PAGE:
What is controlled wood FSC®?
“Controlled wood” means wood or timber products of known origin and not derived from sources considered unacceptable by the Forest Stewardship Council ® (FSC®).
The wood categories regarded as unacceptable sources are:
- wood from illegal harvesting;
- wood harvested in violation of civil or traditional rights;
- wood from forests where high conservation values are threatened by management activities;
- wood from natural forests transformed by conversion into plantations or lands for other uses;
- wood coming from forests where genetically modified trees are planted.
The necessary requirements to avoid the inclusion of wood materials from sources considered unacceptable in the chain of custody of certified products are regulated by the new Controlled Wood Standard FSC-STD-40-005, which entered into force on 1 July 2016.
The latest version of the standard is FSC-STD-40-005 V3-1, approved in February and published in March, 2017.
This standard establishes the requirements for a due diligence system in assessing and mitigating the risk associated with the materials provided without FSC declaration.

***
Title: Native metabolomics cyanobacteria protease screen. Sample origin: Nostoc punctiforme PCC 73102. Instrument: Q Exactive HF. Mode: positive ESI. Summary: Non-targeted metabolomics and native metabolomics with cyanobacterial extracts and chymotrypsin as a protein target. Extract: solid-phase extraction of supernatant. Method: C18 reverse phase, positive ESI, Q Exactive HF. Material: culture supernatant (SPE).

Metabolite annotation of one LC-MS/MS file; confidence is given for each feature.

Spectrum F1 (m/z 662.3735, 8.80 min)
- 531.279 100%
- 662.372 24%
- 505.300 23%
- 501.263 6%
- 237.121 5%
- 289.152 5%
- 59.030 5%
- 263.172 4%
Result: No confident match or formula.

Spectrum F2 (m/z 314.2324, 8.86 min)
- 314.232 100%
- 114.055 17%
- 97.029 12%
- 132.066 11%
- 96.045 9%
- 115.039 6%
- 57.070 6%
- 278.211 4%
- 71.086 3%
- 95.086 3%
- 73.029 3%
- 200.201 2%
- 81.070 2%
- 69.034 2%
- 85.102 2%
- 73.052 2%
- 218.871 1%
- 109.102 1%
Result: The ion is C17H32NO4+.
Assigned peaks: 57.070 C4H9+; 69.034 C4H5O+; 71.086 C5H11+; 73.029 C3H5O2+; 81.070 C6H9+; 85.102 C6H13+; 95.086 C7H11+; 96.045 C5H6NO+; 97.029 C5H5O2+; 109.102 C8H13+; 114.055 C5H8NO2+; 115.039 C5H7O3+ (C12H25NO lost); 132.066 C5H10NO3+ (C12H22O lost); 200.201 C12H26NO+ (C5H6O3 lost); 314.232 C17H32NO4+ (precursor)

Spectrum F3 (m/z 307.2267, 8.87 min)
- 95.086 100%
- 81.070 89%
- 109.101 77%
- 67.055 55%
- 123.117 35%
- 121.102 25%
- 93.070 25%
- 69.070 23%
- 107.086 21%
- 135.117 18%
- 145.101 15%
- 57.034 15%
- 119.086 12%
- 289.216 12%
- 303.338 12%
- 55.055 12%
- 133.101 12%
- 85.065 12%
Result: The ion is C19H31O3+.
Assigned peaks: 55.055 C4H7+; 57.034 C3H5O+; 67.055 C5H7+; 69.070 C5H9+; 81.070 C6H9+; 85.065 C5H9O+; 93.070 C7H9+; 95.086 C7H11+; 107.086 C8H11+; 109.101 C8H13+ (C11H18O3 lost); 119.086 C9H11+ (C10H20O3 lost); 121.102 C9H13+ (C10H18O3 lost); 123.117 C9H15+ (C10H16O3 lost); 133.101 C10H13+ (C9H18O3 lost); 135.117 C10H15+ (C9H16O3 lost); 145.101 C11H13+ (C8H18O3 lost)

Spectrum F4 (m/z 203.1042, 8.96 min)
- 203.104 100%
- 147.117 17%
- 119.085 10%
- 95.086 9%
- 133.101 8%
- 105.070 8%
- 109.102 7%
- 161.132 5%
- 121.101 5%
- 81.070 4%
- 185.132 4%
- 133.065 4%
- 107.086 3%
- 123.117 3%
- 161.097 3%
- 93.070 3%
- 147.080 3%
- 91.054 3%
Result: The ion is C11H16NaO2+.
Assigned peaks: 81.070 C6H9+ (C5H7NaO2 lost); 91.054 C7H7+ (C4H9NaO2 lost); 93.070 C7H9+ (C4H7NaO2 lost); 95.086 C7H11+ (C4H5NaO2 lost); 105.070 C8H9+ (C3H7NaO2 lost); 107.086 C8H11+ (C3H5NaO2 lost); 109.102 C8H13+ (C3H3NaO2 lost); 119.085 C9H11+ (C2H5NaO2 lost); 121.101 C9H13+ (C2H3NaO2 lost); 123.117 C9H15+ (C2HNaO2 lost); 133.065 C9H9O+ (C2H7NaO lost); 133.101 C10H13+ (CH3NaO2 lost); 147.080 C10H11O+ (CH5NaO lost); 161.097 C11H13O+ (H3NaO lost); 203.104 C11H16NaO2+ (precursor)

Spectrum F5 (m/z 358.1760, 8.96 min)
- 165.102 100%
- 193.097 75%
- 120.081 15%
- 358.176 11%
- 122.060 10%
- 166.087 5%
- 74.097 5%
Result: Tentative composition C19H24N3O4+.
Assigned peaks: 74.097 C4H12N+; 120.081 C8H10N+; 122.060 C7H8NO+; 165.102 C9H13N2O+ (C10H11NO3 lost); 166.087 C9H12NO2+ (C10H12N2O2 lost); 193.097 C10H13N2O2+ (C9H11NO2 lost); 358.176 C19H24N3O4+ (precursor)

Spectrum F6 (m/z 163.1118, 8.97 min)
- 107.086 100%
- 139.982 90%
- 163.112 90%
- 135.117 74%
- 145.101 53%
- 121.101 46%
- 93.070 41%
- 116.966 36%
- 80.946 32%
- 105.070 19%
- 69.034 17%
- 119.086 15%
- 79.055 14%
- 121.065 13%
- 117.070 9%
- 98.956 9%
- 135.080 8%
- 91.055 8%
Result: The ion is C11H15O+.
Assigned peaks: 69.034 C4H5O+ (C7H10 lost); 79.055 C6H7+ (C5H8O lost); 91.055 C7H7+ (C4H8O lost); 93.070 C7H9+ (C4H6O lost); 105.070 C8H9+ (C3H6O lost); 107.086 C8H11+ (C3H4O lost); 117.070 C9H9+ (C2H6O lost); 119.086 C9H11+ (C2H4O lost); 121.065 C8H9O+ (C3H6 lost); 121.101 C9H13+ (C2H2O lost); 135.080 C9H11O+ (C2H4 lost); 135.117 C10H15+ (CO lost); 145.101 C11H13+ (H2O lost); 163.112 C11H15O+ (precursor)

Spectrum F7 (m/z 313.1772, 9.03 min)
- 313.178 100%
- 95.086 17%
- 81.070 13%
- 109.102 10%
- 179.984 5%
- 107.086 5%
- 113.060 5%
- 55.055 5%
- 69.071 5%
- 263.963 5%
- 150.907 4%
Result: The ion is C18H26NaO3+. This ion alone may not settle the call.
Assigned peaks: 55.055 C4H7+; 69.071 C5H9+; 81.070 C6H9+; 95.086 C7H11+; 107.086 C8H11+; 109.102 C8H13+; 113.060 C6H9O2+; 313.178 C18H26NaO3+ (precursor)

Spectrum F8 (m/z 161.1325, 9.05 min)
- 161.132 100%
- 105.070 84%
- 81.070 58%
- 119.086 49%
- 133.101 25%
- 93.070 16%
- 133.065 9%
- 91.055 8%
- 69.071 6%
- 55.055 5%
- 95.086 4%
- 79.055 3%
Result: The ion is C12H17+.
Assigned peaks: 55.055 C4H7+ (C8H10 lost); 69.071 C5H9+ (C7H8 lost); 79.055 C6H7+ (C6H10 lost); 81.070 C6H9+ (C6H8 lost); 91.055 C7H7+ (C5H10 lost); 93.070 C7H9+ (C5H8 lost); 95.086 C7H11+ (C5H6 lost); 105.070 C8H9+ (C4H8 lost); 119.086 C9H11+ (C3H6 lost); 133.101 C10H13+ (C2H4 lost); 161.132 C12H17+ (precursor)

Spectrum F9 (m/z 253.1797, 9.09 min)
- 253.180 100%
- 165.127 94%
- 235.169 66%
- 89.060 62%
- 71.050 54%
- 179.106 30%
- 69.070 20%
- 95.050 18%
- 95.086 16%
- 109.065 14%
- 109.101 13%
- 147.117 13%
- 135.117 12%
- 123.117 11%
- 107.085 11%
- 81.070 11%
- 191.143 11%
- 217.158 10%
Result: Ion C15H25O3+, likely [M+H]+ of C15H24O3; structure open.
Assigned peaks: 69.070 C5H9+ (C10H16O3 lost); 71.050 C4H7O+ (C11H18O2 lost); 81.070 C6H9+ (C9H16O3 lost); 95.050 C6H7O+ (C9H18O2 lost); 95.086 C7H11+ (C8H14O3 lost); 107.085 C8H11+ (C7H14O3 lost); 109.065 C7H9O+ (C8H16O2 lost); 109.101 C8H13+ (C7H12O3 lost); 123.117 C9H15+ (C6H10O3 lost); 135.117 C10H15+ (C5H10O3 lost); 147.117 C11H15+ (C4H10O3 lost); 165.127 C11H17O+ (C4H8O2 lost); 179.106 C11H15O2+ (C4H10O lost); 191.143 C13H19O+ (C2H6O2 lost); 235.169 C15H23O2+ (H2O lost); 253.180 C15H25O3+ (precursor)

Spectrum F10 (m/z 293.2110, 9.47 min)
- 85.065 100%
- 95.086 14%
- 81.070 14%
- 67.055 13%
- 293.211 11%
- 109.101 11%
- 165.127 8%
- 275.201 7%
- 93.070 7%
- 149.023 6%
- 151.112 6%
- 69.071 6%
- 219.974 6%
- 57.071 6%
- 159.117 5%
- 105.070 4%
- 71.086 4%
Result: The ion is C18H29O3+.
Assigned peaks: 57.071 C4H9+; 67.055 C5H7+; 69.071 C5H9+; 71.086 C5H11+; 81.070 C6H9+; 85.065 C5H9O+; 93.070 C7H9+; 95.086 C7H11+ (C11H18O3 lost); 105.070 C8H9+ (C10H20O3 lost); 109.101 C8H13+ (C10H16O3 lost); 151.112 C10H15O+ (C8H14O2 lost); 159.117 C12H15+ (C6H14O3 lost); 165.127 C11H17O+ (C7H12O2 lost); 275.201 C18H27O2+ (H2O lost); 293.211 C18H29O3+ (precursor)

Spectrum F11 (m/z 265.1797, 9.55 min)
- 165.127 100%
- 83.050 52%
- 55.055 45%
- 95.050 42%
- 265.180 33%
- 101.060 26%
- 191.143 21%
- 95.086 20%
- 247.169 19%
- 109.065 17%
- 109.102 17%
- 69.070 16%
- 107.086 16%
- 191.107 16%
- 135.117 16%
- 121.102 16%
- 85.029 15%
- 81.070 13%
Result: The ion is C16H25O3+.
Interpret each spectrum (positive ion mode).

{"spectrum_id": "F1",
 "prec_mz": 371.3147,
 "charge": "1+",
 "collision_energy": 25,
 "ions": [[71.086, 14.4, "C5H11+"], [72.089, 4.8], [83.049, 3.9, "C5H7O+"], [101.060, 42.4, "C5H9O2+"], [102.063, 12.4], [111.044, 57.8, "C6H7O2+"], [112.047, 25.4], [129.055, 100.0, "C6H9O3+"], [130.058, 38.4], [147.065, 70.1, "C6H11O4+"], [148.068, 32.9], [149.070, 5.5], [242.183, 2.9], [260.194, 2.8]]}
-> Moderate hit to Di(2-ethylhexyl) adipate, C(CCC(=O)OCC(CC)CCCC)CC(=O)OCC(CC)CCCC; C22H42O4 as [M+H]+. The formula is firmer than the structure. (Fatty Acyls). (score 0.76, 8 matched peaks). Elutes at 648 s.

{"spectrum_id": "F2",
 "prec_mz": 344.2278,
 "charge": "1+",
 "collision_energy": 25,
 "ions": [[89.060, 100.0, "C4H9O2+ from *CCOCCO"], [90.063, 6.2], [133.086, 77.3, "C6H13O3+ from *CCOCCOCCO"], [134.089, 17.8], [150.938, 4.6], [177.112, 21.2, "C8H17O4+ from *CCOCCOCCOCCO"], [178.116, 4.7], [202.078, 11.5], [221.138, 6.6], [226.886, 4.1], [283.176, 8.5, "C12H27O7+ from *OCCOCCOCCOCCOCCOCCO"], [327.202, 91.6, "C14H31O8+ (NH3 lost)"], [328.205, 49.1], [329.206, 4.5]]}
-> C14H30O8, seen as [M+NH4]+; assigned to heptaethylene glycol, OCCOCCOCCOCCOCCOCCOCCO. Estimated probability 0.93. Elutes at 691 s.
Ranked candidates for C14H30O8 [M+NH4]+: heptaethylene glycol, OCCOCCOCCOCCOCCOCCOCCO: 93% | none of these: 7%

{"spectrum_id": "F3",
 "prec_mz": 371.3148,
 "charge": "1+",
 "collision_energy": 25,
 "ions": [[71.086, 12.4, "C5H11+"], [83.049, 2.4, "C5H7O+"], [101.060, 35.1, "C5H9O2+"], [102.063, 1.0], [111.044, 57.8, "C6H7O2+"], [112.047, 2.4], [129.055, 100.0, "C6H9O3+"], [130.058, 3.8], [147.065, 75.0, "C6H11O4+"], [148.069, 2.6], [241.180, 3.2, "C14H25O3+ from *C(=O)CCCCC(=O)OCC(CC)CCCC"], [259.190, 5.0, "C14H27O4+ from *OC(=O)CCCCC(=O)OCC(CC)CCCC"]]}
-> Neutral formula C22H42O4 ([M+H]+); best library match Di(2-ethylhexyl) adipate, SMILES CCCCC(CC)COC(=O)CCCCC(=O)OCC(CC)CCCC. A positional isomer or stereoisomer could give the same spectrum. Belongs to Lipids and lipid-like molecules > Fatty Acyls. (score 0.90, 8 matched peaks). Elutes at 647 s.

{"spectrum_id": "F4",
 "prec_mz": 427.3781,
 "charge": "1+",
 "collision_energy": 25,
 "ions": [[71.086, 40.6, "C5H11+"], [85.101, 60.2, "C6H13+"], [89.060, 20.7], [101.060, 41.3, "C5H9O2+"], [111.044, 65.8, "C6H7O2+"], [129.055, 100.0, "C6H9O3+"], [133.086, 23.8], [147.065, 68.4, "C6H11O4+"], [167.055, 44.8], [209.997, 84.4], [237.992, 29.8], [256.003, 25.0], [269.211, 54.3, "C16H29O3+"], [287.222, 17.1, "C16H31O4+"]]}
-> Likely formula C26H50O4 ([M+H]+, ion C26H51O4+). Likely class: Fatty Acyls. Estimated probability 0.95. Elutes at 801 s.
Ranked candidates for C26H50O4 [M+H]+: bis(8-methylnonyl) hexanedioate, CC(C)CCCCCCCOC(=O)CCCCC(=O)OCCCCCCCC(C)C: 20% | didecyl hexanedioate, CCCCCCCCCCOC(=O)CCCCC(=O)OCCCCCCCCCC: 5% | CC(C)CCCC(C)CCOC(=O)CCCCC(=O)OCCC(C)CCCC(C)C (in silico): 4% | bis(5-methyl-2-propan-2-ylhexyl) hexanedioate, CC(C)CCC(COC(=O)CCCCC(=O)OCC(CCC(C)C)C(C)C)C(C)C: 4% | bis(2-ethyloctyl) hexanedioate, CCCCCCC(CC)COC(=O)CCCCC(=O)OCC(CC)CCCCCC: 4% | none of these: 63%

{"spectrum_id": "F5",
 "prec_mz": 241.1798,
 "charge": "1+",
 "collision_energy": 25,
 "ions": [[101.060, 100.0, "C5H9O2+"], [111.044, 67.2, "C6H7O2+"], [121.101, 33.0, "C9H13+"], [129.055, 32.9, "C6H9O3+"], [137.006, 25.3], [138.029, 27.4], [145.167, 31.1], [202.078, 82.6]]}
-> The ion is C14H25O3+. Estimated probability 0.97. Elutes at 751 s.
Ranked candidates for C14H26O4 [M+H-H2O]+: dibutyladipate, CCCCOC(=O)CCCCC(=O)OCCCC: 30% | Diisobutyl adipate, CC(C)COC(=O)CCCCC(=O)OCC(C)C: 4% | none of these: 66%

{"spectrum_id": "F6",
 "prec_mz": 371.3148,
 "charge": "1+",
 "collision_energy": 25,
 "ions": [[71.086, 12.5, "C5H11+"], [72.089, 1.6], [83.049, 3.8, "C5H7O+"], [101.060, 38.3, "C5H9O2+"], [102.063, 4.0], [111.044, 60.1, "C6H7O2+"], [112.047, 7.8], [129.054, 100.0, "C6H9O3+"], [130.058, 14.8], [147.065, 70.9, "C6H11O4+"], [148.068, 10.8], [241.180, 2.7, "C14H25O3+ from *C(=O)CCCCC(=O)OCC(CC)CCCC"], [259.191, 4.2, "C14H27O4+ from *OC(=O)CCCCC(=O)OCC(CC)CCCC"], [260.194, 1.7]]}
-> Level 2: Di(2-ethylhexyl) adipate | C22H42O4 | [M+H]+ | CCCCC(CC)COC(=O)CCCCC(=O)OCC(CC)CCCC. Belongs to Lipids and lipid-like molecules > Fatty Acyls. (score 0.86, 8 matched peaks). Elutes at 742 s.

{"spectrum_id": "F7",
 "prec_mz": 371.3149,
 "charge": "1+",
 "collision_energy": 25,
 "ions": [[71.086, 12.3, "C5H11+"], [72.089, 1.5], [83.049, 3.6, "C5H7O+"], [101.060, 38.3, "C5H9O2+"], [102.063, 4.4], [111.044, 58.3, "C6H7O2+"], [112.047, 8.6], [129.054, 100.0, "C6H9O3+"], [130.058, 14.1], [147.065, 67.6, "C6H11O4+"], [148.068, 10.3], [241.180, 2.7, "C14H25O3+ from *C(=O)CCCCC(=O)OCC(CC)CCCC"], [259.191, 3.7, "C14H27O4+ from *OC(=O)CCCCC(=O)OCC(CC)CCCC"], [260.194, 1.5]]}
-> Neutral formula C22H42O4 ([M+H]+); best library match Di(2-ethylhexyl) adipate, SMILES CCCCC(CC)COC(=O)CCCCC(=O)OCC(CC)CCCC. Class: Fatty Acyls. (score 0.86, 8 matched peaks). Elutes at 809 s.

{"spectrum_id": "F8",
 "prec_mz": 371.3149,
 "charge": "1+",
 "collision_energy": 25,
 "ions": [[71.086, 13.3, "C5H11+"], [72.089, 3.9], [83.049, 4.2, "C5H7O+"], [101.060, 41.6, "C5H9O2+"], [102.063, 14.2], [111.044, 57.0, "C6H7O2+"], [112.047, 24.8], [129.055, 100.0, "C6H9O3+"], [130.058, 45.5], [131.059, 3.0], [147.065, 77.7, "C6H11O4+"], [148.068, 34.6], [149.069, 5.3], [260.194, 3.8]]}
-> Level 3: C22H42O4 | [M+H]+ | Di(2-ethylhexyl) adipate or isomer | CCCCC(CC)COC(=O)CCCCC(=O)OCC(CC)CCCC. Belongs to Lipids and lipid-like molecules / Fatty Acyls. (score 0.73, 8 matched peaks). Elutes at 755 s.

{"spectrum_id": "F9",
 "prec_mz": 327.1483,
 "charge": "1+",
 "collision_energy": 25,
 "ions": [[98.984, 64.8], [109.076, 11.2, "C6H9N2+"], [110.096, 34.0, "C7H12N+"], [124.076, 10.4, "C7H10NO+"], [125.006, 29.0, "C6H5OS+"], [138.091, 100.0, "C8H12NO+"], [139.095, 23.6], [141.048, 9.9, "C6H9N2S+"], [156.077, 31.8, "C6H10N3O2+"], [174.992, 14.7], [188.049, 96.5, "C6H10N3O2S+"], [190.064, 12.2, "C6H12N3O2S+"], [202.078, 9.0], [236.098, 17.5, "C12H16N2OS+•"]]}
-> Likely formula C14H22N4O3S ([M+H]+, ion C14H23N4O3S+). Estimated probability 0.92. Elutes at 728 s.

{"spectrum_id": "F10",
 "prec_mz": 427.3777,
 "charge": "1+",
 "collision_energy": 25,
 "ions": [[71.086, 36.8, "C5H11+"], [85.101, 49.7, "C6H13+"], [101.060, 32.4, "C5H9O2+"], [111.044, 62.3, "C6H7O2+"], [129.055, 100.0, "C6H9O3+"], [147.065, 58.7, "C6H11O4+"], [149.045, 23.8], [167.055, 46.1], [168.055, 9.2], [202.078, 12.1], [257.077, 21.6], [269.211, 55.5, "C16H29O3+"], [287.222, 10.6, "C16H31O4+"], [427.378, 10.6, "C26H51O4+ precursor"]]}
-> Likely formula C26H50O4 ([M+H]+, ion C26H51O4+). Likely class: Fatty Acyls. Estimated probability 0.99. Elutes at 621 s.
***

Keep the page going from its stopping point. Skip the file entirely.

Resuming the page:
The Controlled Wood Standard requires the use of risk assessments to identify and assess the supply risk from unacceptable sources. When identifying a specified or unspecified risk with regard to the origin of the material or the risk of mixing it in the supply chain, the organization will implement risk mitigation measures.
The concept of controlled wood has emerged as a market need generated by the fact that certified sources cannot provide enough wood material to meet the needs of the wood processing industry that wants to sell FSC certified products.
In case of certification of forest districts or forestry departments according to the controlled wood standard, the provisions of the FSC-STD-30-010 V2-0 standard shall be implemented (FSC Controlled Wood Standard for forest districts).